- Women's Health»
Fertility and pregnancy over 40
me, aged 41 with my son of 1 year
Age and fertility
Advanced maternal age and pregnancy is becoming a more controversial topic by the day, as older women constantly defy medical predictions and manage to conceive and give birth to healthy babies.
The common belief is that fertility drops off dramatically after the age of 40. There is truth in the fact that conceiving a healthy baby in your 40s is more difficult than at 25, but the news isn't completely negative. Many women are having babies later in life. Falling pregnant in one's 40s may be more of a challenge, but it IS possible. Older women shouldn't give up hope of becoming mothers, as long as they remain realistic, as it could present some challenges.
Research shows that a woman's fertility peaks between the ages of 20 and 24 and drops to half by the age of 35. This indicates that fertility is affected by a woman's age, although more and more women are having babies in their late 30s and into their mid 40s, as more and more couples are choosing to have babies later in life, due to a number of reasons. Facts are that at 40, most women are half as fertile as they were at 35.
This doesn’t mean that you can't fall pregnant, it just means that the older you get, the longer it may take to conceive.
The most common fertility problem in older women is producing sufficient quality eggs.
Time is also a factor, as one doesn’t have the luxury of “trying” for a year or two, before taking action.
Women's eggs decline with age and the quality of these eggs is crucial to conception. The combination of egg quantity and egg quality constitutes a woman’s ovarian reserve.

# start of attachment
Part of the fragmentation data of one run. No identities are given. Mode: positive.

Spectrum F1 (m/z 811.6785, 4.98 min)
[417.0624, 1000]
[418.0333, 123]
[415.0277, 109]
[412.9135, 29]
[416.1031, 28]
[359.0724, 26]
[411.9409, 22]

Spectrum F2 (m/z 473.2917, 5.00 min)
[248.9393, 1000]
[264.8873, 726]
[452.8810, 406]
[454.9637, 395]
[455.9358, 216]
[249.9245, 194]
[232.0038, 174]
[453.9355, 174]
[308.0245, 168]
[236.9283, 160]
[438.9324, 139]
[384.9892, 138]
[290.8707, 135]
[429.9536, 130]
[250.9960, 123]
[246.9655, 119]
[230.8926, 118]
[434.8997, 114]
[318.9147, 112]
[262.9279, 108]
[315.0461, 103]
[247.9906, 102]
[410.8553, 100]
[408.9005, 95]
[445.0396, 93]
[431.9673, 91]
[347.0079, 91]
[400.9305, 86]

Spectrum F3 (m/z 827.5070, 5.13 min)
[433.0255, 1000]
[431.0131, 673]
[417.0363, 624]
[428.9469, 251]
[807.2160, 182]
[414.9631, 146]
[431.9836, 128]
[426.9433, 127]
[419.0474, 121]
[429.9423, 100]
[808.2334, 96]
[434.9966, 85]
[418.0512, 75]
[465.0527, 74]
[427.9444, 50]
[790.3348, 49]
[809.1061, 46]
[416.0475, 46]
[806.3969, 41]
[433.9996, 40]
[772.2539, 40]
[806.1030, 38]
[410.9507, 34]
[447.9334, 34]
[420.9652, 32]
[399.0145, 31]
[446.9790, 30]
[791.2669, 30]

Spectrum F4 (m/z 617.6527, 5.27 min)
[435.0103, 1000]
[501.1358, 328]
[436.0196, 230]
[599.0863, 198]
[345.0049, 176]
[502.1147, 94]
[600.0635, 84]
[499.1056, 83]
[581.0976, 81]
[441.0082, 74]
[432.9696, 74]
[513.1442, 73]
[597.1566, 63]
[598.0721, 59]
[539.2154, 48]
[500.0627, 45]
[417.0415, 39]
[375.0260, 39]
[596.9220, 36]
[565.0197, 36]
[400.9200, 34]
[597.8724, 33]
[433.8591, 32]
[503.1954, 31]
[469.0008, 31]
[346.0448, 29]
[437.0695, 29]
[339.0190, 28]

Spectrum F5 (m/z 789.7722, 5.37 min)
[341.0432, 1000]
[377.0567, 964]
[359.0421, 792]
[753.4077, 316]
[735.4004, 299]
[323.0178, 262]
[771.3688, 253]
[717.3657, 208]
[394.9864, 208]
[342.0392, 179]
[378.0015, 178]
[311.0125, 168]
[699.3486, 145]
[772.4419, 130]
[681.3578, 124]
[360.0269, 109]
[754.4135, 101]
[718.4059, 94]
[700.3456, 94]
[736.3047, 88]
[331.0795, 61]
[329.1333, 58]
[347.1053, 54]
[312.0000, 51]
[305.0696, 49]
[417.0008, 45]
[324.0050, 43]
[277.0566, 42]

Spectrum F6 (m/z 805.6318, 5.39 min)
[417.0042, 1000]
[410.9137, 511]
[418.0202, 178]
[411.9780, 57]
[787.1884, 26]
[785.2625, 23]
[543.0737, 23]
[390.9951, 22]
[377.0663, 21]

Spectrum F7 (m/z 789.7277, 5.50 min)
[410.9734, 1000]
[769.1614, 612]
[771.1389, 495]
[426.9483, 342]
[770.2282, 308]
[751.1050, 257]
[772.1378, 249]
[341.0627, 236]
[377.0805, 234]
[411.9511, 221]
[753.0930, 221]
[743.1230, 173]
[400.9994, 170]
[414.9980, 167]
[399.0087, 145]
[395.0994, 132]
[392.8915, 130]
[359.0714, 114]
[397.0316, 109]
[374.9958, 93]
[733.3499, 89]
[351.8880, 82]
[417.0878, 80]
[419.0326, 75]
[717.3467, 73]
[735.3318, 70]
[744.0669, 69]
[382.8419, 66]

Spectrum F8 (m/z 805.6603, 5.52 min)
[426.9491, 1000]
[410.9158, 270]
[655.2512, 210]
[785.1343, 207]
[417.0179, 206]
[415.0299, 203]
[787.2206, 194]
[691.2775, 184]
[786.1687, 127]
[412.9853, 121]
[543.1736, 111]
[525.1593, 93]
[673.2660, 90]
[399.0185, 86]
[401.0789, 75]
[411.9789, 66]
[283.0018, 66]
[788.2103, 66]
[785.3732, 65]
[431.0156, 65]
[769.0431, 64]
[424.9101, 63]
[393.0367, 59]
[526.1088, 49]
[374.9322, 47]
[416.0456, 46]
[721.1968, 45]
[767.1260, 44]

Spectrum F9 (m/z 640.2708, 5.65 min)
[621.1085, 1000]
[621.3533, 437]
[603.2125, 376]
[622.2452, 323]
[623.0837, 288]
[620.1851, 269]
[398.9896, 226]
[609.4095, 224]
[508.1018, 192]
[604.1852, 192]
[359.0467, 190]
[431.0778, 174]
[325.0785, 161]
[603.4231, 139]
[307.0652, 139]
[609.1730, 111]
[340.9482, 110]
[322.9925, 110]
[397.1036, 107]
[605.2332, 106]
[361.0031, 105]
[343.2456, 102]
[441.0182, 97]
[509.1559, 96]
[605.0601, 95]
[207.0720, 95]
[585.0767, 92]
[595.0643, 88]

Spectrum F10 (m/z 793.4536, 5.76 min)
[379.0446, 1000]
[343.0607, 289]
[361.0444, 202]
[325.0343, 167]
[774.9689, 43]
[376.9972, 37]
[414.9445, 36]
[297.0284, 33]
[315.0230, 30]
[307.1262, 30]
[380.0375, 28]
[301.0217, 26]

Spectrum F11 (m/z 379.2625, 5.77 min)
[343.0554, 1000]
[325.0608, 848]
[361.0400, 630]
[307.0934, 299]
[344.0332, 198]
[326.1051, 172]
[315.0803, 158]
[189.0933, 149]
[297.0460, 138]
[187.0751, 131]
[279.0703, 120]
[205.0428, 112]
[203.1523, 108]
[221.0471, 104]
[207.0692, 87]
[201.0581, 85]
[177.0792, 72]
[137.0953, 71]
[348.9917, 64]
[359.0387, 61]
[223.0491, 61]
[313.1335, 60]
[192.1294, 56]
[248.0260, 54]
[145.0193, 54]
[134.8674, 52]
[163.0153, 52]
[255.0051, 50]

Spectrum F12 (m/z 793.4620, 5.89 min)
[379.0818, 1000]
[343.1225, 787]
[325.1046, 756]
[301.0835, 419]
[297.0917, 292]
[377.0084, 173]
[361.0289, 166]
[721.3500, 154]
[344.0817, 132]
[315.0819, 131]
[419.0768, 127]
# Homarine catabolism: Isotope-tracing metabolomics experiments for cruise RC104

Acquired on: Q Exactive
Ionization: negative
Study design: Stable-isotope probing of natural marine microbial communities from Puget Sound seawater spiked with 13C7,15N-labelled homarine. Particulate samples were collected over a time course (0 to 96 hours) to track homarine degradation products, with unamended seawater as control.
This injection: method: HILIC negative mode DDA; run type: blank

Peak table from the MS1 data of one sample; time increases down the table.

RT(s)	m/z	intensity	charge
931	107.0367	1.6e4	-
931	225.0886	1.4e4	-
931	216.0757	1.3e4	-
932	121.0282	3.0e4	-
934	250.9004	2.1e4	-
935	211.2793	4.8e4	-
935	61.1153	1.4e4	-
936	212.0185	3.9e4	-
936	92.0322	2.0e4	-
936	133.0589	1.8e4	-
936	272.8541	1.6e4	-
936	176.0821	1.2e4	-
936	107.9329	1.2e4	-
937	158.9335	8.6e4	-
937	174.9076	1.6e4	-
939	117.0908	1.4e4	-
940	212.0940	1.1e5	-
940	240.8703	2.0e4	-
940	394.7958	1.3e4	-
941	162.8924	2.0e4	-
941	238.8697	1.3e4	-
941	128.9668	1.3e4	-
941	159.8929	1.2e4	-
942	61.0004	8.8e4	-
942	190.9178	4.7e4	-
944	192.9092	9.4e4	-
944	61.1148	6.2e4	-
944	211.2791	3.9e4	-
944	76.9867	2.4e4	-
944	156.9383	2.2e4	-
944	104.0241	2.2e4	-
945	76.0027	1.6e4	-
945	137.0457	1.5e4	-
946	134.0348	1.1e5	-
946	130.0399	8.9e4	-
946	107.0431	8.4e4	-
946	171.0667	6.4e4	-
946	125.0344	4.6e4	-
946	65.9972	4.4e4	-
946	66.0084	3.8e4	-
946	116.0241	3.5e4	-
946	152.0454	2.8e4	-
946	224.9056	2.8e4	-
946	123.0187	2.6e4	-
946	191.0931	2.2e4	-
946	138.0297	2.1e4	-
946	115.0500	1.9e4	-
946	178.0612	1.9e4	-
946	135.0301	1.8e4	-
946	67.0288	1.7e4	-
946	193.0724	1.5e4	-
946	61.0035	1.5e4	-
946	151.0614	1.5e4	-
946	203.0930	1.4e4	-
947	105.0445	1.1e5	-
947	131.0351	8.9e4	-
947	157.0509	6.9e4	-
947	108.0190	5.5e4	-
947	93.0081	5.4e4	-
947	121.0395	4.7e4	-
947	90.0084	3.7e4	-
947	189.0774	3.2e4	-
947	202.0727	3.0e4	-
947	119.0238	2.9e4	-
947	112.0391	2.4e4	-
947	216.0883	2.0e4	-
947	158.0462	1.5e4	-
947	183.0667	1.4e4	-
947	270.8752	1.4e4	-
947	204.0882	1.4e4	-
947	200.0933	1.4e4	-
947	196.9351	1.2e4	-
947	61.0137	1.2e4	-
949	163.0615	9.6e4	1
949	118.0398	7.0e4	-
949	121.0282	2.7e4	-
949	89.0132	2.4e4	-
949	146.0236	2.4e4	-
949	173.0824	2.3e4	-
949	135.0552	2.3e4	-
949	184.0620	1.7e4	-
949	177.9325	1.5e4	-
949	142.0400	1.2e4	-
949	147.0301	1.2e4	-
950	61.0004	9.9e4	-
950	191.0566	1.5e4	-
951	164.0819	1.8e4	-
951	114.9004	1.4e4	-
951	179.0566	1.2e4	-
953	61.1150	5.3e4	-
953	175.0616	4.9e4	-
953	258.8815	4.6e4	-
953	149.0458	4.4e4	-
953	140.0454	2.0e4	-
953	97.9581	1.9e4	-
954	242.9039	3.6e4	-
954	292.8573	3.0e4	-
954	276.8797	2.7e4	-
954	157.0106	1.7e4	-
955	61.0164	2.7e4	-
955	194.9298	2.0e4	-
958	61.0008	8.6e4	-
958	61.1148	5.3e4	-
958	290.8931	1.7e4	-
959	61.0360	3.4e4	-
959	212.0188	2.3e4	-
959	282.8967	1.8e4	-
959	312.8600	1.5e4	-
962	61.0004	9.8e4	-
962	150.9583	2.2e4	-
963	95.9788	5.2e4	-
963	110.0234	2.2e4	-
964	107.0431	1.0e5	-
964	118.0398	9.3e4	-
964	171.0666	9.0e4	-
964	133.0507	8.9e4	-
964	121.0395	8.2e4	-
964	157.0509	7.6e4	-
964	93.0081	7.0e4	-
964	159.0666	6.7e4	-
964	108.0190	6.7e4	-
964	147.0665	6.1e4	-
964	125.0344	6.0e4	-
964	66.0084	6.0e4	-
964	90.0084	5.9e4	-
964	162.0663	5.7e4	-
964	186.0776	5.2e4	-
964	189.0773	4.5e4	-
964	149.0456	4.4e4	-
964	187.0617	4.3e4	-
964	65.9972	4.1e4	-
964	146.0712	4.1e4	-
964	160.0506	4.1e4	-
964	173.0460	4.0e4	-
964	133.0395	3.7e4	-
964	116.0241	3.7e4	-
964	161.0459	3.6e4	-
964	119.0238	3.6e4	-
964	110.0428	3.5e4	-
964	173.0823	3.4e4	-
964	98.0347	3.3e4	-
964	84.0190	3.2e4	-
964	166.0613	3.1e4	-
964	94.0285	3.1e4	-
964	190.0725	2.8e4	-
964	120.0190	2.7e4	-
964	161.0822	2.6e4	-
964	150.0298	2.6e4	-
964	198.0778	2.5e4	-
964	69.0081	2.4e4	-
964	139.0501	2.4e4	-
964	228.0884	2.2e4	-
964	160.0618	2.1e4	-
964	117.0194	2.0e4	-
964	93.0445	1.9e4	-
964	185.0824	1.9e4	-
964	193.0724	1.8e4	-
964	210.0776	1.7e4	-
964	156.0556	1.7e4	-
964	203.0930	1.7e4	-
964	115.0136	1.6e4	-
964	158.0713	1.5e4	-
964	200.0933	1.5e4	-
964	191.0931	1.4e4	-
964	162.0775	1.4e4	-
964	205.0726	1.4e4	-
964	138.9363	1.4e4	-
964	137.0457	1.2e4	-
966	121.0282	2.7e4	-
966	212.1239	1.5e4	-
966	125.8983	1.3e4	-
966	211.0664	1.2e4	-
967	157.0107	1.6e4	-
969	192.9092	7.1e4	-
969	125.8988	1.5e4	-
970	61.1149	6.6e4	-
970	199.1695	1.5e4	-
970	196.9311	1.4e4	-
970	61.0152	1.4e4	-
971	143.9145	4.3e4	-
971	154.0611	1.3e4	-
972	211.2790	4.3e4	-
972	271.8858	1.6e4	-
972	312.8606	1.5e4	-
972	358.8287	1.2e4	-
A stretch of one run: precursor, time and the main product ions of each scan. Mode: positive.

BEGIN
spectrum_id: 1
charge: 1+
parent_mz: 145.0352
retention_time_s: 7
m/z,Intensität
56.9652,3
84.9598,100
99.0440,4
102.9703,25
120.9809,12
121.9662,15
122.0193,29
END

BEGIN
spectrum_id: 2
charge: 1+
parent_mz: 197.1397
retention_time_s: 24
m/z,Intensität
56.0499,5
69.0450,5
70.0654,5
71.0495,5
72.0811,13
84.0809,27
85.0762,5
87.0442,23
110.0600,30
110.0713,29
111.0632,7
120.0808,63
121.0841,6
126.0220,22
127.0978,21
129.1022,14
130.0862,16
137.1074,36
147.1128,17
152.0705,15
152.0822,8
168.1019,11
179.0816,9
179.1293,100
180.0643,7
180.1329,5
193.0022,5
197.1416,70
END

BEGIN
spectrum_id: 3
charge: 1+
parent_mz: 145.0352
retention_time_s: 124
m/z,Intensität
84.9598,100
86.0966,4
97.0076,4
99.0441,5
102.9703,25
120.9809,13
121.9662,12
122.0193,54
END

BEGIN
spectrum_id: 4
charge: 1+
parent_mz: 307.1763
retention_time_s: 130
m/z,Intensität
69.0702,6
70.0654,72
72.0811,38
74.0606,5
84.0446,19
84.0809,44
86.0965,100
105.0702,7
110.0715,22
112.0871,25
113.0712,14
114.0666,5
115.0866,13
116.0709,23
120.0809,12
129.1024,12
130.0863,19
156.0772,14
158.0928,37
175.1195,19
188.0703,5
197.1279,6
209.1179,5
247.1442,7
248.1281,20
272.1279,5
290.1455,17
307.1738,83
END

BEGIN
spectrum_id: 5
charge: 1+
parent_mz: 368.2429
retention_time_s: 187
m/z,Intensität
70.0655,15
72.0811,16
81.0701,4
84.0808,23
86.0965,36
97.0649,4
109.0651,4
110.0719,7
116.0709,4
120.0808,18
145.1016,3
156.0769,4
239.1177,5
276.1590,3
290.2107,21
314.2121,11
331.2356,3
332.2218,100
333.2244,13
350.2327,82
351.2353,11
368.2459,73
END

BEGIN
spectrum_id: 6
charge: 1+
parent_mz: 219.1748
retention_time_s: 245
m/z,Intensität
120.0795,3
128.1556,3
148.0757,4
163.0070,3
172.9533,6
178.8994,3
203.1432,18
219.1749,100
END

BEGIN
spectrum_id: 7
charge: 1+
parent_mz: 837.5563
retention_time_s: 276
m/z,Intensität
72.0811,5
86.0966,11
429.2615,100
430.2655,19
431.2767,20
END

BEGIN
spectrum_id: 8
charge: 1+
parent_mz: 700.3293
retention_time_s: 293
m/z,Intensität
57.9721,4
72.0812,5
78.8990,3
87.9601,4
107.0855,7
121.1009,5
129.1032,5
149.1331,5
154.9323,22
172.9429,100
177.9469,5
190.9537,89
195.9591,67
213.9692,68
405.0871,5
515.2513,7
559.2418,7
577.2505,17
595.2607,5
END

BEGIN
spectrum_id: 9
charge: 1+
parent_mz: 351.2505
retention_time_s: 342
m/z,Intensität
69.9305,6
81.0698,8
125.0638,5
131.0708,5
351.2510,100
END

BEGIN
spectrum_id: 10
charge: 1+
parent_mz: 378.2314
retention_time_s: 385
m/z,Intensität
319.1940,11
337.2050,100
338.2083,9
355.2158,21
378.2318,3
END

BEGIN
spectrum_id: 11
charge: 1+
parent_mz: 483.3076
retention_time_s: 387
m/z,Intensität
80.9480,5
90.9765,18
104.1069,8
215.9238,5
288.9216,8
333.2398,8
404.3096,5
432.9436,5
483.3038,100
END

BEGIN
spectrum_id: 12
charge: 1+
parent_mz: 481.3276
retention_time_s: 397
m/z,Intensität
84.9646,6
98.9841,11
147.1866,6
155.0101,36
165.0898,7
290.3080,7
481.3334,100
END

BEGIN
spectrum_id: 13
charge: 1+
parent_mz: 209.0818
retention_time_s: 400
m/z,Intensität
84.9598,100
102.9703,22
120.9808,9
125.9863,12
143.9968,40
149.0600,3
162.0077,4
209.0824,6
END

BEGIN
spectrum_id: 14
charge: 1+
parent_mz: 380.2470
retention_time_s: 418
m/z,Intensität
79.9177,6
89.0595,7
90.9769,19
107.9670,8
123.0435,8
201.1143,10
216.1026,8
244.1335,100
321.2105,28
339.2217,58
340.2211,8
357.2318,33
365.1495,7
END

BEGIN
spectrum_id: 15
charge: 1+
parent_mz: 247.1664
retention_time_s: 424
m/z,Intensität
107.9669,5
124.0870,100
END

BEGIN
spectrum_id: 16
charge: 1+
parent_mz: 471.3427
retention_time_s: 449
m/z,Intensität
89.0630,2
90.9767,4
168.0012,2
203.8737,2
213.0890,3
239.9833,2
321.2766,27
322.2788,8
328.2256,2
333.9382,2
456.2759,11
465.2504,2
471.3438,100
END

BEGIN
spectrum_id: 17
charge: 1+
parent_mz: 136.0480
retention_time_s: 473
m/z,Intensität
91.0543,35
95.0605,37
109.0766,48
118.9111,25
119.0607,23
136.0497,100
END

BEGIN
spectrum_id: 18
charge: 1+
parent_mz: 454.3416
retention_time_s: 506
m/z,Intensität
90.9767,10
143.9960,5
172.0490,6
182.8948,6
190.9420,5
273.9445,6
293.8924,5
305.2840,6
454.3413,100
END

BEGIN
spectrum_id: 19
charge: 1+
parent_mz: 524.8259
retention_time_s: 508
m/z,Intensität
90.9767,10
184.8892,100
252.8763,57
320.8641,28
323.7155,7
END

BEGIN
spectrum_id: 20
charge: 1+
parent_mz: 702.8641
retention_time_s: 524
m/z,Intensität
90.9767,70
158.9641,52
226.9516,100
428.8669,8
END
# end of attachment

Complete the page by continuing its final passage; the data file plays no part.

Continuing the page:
Poor egg quality can contribute to age being the cause of infertility, however, egg quality alone does not guarantee infertility, and there are many treatments available to help increase fertility.
Even though fertility drops by half after the age of 35, the good news is that most women WILL be able to conceive after 35. There are some risks though, as women over the age of 35 are more at risk for certain complications during pregnancy. These include placental abnormalities and an increased risk of giving birth to a baby with Down's Syndrome. Many doctors recommend that women over 35 years old consider genetic testing to rule out birth defects during pregnancy.
Most women who conceive after 35 will find that their pregnancies aren't much different from those of younger women. They have fulfilling and rewarding pregnancies, and many become pregnant again.
During my research for my book I have come across many women who have had healthy babies in their mid to late 40s and even one in her 50s (with IVF).
Don't give up!
Most women are persuaded to try IVF, or to use donor eggs as an immediate solution, but there are many other treatments, amongst other things that one can try first, before opting for the more extreme medical options.